Arcades des Arts
Pont de la Machine,
part of the history of Geneva

This vestige of the industrial era was one of the first iron bridges in a city renowned for its savoir-faire. As the point where the past and future of Geneva converge, it was surely destined to become the home of Arcades des Arts.

Its history is tied to that of the pumping station from which it takes its name.

In Geneva, in the early years of the eighteenth century, to have running water at home was a luxury made possible by Joseph Abeille, an engineer originally from Brittany, France, who in 1708 built a pumping station that became known as the Machine Abeille. It remained in service until 1843, when the State Council voted to replace it with a more powerful system.

A wooden bridge was built that same year, thanks to which pedestrians could cross between the two banks of the river. It was replaced in 1887 by an iron bridge, the present-day Pont de la Machine. The bridge was a natural choice for the Arcades des Arts, having been restored thanks to skills that only a handful of craftsmen continue to master. It stands at the centre of what was Geneva’s industrial heart, where the most precious artisan trades and traditions developed.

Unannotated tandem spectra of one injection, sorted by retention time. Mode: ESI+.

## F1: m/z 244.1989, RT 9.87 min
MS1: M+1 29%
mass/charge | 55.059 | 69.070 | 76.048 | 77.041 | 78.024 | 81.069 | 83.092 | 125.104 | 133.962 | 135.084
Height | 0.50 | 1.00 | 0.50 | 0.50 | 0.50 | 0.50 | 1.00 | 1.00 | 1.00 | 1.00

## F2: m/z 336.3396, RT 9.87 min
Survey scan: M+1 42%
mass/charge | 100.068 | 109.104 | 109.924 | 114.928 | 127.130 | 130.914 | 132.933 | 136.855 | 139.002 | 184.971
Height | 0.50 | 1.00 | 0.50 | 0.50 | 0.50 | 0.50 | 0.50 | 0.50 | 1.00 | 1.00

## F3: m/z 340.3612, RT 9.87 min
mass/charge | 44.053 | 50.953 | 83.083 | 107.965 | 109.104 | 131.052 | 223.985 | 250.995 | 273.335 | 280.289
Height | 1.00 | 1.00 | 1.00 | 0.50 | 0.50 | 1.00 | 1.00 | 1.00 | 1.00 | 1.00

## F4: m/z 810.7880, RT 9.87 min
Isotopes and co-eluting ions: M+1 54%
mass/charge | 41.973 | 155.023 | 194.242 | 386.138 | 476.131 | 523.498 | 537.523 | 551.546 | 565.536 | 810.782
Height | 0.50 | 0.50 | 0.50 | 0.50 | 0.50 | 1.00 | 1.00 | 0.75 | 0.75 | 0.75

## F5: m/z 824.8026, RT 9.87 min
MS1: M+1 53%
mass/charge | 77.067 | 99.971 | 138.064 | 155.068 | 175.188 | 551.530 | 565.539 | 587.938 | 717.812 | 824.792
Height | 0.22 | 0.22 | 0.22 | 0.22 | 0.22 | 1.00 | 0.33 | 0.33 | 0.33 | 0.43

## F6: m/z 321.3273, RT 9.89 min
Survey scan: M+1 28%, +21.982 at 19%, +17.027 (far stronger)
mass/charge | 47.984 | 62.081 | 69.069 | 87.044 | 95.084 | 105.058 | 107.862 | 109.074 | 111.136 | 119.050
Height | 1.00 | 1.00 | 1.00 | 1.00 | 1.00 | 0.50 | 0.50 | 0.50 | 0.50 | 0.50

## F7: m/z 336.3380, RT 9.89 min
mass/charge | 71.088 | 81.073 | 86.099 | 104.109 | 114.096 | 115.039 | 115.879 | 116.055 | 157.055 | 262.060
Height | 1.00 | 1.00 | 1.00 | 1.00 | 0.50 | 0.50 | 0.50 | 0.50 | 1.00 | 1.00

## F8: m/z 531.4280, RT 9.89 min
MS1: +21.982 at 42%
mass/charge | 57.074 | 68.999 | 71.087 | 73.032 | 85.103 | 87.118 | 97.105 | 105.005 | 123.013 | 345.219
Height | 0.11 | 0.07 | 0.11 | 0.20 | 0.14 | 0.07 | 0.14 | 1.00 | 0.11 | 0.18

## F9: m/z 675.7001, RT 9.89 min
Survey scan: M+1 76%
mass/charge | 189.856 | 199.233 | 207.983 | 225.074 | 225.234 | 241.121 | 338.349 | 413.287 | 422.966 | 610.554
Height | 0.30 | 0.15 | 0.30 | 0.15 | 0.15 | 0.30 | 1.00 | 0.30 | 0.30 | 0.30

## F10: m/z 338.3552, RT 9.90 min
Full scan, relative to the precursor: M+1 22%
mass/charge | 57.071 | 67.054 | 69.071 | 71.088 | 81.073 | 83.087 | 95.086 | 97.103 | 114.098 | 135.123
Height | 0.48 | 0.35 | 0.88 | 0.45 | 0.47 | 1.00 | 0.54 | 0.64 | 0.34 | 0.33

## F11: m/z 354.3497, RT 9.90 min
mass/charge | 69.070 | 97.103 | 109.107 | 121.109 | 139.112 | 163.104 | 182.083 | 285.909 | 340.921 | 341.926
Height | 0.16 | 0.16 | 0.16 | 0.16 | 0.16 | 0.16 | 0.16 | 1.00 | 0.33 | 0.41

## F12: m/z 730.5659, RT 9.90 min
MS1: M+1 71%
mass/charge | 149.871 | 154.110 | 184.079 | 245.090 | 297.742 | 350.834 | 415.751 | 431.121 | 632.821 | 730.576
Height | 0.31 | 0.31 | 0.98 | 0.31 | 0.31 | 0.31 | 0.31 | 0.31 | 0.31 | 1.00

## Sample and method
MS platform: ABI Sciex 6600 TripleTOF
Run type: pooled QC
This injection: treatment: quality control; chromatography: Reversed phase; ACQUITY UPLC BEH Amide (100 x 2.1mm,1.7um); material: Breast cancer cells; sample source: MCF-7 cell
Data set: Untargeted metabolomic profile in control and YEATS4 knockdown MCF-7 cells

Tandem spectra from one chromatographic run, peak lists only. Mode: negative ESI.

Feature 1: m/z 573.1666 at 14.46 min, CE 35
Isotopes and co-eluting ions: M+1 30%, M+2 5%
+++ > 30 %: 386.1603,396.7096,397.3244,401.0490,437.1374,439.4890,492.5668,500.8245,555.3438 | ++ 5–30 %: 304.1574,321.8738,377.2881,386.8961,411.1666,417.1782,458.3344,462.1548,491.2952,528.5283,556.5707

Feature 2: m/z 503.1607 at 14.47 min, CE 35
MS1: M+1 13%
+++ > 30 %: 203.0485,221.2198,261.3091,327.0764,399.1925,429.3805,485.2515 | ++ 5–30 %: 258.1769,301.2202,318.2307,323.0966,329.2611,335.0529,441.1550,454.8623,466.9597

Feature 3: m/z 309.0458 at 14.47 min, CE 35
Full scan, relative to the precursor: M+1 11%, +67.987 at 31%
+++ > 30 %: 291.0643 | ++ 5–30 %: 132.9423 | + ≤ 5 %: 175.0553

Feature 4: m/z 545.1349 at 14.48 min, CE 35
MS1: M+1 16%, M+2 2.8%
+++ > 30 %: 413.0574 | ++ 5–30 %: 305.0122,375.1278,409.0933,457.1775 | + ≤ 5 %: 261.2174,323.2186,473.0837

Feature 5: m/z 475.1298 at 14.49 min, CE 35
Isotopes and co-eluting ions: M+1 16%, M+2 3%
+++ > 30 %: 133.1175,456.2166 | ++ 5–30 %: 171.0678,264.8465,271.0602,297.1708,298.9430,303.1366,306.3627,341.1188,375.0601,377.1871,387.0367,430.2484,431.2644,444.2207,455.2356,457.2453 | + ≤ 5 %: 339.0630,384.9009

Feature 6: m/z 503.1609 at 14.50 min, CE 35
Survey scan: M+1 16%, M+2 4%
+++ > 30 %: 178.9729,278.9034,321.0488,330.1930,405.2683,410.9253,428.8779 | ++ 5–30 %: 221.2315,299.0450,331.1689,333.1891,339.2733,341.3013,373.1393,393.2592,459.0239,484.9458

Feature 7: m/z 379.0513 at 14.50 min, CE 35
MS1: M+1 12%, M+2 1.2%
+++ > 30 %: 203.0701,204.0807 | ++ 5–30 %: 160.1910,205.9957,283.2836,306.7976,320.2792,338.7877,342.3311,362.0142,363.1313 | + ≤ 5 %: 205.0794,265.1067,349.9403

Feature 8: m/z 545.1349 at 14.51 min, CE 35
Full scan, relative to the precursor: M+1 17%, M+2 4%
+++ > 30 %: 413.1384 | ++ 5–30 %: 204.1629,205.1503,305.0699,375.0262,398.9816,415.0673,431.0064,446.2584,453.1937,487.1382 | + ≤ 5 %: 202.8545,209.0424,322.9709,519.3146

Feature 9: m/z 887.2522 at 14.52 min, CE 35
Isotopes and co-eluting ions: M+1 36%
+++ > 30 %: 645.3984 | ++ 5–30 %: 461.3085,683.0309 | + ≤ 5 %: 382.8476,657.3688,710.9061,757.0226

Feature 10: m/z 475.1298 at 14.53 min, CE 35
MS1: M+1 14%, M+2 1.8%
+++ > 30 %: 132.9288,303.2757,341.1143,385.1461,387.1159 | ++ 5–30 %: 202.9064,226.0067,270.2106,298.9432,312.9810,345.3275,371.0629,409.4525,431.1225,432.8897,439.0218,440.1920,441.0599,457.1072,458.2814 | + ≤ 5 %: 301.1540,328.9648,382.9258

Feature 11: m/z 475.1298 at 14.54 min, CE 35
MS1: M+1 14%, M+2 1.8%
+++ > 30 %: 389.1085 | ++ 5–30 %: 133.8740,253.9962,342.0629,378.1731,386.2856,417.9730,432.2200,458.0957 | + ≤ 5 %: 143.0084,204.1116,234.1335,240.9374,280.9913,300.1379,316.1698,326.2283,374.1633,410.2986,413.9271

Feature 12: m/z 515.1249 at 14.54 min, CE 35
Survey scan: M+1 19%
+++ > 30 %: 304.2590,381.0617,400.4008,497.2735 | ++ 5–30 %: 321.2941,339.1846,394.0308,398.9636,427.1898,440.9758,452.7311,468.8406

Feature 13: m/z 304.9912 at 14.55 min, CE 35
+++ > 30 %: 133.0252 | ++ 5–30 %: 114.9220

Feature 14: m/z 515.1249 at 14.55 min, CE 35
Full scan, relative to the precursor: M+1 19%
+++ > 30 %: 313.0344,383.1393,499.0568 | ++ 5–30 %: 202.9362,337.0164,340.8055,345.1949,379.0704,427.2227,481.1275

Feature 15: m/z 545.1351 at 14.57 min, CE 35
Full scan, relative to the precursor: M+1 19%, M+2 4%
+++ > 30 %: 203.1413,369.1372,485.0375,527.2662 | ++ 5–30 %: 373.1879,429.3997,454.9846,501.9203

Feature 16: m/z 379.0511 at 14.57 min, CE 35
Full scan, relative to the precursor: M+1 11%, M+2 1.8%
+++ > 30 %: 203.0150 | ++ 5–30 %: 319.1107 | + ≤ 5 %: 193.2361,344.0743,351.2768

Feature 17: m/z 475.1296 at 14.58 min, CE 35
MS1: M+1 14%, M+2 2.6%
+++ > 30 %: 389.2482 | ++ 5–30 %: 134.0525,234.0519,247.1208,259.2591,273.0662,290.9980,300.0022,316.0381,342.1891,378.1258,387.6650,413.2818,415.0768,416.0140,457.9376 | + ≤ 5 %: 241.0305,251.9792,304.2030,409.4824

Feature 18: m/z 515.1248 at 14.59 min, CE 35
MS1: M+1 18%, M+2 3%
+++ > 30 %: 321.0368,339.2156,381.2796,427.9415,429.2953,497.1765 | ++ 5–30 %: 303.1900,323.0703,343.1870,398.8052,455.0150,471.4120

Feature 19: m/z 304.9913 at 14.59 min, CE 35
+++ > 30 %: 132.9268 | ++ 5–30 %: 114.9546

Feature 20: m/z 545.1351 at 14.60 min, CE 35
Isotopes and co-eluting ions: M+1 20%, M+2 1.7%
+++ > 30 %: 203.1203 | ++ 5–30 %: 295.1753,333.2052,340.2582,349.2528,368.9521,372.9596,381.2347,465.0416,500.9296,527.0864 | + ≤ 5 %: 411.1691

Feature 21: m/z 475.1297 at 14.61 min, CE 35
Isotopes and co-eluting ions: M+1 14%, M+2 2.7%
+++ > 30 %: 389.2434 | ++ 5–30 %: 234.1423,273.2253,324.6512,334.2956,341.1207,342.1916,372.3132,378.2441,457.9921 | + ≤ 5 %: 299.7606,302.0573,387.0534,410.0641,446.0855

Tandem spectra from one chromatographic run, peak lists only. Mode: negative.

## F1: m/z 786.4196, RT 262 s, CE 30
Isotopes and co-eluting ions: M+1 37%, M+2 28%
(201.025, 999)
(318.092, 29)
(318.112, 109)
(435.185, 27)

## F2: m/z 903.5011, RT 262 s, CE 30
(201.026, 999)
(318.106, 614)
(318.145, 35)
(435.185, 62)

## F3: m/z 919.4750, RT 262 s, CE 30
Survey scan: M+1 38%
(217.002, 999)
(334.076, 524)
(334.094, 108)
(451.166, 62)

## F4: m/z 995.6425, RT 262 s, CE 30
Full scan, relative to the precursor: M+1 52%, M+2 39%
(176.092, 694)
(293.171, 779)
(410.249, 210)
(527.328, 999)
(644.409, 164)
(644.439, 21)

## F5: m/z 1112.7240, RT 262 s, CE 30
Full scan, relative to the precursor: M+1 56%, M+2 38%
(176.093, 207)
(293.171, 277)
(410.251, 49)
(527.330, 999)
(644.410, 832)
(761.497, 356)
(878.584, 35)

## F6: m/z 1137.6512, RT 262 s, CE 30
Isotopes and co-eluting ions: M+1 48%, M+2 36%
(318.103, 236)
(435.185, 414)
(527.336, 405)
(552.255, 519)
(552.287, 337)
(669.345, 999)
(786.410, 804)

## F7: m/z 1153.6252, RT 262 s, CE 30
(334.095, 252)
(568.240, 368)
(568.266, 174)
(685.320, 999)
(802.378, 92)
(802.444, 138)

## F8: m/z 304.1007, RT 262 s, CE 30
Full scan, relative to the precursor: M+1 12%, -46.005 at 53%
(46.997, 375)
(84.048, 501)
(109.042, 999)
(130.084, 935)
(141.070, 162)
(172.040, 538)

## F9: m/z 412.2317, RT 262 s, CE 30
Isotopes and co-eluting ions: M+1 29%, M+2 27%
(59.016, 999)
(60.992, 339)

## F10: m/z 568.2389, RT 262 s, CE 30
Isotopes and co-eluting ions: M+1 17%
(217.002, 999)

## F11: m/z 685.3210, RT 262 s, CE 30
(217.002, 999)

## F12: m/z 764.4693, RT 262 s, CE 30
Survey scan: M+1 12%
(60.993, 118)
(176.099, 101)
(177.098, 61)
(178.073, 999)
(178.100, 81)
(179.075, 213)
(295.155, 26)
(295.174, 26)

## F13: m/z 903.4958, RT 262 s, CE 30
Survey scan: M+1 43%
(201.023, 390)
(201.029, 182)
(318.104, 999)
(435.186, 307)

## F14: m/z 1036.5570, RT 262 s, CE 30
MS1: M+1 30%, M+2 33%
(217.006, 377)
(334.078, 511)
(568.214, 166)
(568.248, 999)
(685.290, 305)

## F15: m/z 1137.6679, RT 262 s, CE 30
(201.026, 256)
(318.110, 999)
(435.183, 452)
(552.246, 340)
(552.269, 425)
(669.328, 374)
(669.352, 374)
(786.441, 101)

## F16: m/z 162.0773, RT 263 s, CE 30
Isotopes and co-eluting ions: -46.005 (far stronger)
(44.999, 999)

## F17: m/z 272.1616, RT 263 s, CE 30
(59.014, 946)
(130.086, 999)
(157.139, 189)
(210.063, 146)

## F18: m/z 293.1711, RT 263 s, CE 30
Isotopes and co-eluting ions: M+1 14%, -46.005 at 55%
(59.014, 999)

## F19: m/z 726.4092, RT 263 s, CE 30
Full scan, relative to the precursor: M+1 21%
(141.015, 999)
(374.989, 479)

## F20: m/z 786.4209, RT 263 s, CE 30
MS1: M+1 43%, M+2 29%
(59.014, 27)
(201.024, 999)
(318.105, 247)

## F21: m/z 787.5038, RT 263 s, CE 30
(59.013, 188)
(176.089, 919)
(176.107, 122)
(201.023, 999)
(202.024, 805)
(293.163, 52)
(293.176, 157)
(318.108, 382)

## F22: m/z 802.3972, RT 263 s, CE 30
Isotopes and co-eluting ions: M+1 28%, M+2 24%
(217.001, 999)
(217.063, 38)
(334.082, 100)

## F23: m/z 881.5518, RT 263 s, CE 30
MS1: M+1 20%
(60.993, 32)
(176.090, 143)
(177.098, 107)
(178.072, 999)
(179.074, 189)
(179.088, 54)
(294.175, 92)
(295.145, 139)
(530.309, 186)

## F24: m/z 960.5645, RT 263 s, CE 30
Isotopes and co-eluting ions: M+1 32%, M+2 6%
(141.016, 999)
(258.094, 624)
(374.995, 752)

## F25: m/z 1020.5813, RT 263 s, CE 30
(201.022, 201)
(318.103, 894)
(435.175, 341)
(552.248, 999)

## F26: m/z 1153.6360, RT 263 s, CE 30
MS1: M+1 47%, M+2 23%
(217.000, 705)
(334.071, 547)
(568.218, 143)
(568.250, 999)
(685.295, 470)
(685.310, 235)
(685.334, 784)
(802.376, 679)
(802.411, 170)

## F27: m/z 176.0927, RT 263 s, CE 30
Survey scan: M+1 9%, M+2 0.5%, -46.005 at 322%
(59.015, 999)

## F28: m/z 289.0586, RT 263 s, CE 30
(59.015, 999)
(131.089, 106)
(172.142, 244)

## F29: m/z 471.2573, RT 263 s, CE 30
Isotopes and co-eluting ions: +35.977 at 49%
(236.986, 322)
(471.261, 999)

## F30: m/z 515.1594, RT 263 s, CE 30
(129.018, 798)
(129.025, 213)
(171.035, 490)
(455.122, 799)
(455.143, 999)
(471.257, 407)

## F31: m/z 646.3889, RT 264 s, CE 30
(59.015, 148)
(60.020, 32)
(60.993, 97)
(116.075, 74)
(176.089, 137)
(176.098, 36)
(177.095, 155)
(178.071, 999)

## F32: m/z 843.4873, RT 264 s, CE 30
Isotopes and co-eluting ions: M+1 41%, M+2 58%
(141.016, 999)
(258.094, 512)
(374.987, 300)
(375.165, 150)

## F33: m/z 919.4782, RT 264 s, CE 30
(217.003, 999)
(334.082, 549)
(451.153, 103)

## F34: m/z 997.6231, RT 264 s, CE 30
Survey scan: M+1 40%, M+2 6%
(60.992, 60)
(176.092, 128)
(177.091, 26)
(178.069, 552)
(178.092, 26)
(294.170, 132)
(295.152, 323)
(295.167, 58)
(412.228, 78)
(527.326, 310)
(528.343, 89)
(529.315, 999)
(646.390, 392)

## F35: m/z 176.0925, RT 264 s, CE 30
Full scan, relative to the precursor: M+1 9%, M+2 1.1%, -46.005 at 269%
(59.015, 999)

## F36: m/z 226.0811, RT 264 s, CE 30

Geneva’s economy and craft skills

Geneva prospered during the Age of Enlightenment. Three activities underpinned its economy.

They were the Fabrique, textiles and banking. The city was famed for the quality of its Fabrique, the name given to the watchmaking, jewellery-making and goldsmithing workshops that were located, for the most part, on the Right Bank. This sector was closely followed by the textile industry, and in particular the production of calicoes – painted or printed cottons originally from India that appeared in Europe in the sixteenth century. The calico factories were located almost directly opposite Pont de la Machine, where the Four Seasons Hôtel des Bergues now stands. Production and trade in timepieces and calicoes generated considerable profit that was invested in banks, the third major pillar of Geneva’s economy.

In the eighteenth century, Geneva was one of Europe’s foremost financial centres. The Pont de la Machine has watched as skills old and new have developed in the city. It spans two sides of the river as well as two ages. Arcades des Arts is now part of its story.